From the Pastor’s Desk

Dear Parishioners;

Several days ago, New Yorkers of Puerto-Rican background celebrated the annual Puerto-Rican Day Parade in Manhattan.  In the past, this celebration was always close to June 24th, the birthday of John the Baptist. Originally the island now known as Puerto-Rico was the “La Isla de San Juan”, and the city now known as “San Juan” was “el Puerto Rico” (the rich port or harbor). In an odd twist, probably due to the mistake of early cartographers the names were reversed. The island became “Puerto Rico” (rich port) while the city became known as San Juan (St. John), neither of which is logical but such is often the way that things receive their names. In any event, St. John the Baptist is the patron of the island of Puerto Rico.

Today the Church celebrates the birthday of St. John the Baptist (or “baptizer” in order to avoid confusing him with the Christian denomination known as “Baptists”). Almost everyone who bears the name “John” was named for John the Baptist.  In my own case, I was named primarily for my father, as he was named for his father. All three of us are “John”. My paternal great-grandfather was Patrick and it is not too much of a stretch to think that as he and his wife Annie (nee Farrell) named their son, John, they were thinking of John the Baptist.

“John” is originally a Hebrew name, “Jehohanan”, meaning “Yahweh (God) has compassion” or “Yahweh is gracious”.  The name indicates John’s adult role. Zechariah, John’s father, was told by the angel, Gabriel, what to name his unexpected child. John’s role as a prophet would be to prepare the way for the embodiment of God’s compassion and graciousness,  our Lord Jesus Christ.  St. Luke’s Gospel indicates that John’s mother, Elizabeth, and Mary were relatives. Elizabeth was the older of the two and by the standards of her time, she was thought to be too aged to have a child. In ancient times, such a situation was thought to be a curse for the unfortunate couple. Thankfully we no longer think of childlessness in those terms but the events in the Gospels took place when the presumptions of society were quite different. So John’s name also manifested his parent’s delight that this “curse” has been lifted from them.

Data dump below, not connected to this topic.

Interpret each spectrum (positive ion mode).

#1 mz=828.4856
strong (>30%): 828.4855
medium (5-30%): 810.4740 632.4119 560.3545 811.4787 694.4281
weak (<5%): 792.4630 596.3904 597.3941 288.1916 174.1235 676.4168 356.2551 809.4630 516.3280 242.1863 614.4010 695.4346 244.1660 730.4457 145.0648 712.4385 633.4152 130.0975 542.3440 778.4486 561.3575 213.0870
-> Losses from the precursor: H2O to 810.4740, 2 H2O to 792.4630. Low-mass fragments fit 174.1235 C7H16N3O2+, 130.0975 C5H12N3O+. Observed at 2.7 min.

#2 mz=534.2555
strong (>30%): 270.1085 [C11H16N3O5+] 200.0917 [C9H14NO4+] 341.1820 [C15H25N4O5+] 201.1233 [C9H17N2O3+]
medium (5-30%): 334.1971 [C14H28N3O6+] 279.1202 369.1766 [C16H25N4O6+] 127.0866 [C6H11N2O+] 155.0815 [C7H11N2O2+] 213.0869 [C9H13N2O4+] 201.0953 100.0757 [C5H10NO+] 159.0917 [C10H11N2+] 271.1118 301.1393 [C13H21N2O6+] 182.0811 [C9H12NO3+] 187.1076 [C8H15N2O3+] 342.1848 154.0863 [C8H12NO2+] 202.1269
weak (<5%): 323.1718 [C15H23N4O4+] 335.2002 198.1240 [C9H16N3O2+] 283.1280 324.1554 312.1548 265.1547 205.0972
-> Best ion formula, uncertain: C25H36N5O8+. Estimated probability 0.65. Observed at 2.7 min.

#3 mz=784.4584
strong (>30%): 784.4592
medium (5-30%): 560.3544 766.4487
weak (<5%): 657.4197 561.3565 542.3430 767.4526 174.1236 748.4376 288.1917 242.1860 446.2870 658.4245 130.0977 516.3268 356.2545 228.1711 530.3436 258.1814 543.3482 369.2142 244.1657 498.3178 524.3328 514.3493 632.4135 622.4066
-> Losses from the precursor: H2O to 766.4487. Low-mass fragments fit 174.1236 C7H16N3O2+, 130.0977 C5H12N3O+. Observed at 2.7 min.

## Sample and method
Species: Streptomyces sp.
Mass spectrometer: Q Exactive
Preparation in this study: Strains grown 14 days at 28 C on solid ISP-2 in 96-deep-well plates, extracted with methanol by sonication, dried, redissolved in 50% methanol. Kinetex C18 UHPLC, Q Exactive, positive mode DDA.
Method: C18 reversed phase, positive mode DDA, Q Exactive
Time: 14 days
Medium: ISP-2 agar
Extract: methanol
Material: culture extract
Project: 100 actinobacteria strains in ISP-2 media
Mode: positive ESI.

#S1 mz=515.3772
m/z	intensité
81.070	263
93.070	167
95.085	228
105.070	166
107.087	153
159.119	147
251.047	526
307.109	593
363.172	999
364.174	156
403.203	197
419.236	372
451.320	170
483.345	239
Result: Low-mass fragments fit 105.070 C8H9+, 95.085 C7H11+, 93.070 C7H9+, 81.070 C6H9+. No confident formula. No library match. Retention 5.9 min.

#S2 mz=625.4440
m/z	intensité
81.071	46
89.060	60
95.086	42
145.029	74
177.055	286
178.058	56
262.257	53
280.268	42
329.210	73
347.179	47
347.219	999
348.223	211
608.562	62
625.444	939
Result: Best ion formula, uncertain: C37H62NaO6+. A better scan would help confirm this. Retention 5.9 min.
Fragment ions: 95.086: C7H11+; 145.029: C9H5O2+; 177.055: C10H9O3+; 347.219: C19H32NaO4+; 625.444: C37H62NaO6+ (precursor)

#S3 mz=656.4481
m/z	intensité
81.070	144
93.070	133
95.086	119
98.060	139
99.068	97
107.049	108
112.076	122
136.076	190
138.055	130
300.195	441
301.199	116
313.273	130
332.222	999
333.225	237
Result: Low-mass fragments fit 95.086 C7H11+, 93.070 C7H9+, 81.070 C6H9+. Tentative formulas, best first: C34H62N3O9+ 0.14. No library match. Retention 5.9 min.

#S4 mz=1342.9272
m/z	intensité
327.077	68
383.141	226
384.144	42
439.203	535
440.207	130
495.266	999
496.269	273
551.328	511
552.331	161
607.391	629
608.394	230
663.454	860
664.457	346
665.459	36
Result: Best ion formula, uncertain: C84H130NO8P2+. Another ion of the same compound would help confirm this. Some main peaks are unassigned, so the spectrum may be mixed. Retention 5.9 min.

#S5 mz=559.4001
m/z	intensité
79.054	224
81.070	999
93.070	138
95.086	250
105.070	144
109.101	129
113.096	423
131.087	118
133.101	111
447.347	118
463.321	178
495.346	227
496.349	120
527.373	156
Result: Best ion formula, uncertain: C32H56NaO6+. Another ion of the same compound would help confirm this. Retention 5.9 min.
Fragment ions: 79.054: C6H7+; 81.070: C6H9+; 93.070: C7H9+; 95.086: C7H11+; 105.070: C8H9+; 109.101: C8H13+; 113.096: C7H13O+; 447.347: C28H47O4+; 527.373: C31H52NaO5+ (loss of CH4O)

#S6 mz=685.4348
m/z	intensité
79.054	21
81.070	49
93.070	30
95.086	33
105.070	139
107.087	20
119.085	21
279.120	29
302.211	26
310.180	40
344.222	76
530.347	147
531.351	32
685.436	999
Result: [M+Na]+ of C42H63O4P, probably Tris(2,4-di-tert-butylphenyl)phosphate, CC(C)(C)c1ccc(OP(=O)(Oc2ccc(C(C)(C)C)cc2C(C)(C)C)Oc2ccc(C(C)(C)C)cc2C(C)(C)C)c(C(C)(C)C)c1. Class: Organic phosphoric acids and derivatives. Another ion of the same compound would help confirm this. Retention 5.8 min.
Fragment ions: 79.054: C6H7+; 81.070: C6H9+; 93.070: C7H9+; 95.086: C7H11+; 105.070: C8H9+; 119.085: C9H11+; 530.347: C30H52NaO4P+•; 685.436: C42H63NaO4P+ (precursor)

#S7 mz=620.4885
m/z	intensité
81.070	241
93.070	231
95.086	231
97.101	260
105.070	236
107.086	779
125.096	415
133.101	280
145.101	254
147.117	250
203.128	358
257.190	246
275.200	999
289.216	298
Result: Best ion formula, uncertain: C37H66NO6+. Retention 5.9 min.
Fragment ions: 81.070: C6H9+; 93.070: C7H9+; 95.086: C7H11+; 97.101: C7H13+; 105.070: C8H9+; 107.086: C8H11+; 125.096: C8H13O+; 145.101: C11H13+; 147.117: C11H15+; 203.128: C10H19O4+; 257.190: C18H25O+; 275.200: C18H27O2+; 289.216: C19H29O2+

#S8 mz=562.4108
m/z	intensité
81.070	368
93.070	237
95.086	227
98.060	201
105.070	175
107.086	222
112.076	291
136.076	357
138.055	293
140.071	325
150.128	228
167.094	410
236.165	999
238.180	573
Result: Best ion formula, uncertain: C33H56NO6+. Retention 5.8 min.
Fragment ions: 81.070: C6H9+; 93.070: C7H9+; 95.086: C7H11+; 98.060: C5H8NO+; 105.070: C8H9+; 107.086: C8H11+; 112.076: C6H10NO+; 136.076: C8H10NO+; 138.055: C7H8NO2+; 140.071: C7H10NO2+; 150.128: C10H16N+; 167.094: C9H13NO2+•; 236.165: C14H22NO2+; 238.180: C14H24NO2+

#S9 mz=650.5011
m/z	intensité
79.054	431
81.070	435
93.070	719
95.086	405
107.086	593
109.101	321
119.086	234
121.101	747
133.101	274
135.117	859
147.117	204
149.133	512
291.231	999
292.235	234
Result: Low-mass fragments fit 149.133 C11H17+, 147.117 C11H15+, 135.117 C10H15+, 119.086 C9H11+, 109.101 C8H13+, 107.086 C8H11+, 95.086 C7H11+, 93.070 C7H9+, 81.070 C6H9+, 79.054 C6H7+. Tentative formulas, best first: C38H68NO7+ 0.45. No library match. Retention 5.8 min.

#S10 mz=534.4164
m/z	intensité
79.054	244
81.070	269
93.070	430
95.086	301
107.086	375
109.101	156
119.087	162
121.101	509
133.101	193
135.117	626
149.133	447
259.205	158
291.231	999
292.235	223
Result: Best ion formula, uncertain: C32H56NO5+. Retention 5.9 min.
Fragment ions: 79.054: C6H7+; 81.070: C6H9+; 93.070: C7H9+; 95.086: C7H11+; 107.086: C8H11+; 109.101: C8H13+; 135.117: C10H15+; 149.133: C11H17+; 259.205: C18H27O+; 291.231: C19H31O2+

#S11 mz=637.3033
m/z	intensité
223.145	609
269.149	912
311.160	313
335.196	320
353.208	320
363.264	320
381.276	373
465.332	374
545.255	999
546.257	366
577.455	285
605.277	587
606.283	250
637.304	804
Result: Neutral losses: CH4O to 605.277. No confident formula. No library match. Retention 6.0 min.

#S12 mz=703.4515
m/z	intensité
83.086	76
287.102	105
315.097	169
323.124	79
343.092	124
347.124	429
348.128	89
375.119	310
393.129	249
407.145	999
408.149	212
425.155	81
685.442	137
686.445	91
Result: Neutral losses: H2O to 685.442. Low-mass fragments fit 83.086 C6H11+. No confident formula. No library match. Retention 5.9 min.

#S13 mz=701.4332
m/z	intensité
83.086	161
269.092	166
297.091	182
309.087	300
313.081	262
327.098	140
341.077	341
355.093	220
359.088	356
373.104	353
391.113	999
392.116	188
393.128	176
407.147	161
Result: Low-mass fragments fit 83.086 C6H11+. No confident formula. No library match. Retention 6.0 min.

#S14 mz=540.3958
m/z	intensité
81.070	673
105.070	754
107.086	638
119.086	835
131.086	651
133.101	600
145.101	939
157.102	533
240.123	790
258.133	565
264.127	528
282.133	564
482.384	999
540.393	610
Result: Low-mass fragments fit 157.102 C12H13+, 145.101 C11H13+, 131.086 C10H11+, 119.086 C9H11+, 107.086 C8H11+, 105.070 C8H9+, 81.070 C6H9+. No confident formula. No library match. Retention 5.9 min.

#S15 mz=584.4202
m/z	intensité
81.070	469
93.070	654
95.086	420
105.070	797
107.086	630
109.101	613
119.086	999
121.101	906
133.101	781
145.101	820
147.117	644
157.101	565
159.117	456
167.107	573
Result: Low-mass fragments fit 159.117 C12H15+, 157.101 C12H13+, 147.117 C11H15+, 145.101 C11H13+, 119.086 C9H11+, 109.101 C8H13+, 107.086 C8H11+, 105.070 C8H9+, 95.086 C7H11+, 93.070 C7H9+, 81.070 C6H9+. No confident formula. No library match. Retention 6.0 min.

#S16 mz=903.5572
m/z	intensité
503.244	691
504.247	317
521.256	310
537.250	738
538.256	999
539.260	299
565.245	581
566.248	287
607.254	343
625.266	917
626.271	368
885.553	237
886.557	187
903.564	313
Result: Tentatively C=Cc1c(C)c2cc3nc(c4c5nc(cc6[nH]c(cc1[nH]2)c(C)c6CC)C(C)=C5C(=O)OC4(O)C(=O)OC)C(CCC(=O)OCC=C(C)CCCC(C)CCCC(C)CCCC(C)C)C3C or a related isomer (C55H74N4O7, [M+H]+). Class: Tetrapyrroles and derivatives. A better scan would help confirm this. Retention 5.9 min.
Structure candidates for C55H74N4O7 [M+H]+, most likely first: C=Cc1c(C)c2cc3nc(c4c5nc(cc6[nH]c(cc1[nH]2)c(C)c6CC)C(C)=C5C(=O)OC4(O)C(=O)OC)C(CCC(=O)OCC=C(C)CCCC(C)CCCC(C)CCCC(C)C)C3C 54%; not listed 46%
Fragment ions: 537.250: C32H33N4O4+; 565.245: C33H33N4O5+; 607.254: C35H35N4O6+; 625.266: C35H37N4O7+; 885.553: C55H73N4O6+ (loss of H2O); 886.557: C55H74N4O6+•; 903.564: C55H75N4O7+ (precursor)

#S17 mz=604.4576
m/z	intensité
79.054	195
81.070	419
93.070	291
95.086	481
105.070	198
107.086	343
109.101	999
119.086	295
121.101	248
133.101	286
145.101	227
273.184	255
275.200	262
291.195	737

All in all, John’s role was to prepare the way for the oncoming Messiah. He would announce and prepare people for the long-expected One. His relative, Jesus, would be the human face of the invisible God of mercy and compassion.

John lived an austere life in the starkness of the desert. Yet throughout the Scriptures, it is in the desert where God is often encountered. In the desert, the normal distractions of life are eliminated and one is forced to face nature and nature’s God. John cared not a bit for style, décor, fashion, or even ordinary food. His clothing was a camel skin wrapped with a leather belt; his food was honey and the insects that he could catch. His sole concern was announcing the arrival of the Messiah.  His rite of baptizing in the River Jordan was to invite people to repent so that they would be better able to receive the message of the One Who was to come.

John was unique in his own time and place. When his parents named him as per the instructions of the angel, they realized that their child was destined for greatness. Each of us is unique and when our parents named us they too might have imagined a glorious future ahead. John did God’s will in a manner different than his own father. Zechariah was a priest of the temple in Jerusalem. John too may have been a priest since the Jewish priestly office was inherited; nonetheless, he went about it in a manner very different than his father.

Our children and other families members may find their way to God in a manner different than ours. In their search for the divine, they have several support networks: the Scriptures; the living framework of the Church’s tradition; and the teachings of the Church. Ultimately, like Saint John they are called to use their gifts and talents, to announce that the Lord has come. Jesus has come to invite us to share the fullness of life, divine life. Our lives here are most important. This life is like the roots and trunk of a tree. We must develop them before we can reach the full blossoming of life in God’s Presence. Side by side with John the Baptist, we hope to travel in that direction during the course of our earthly lives.

God bless you,
Monsignor McGuirl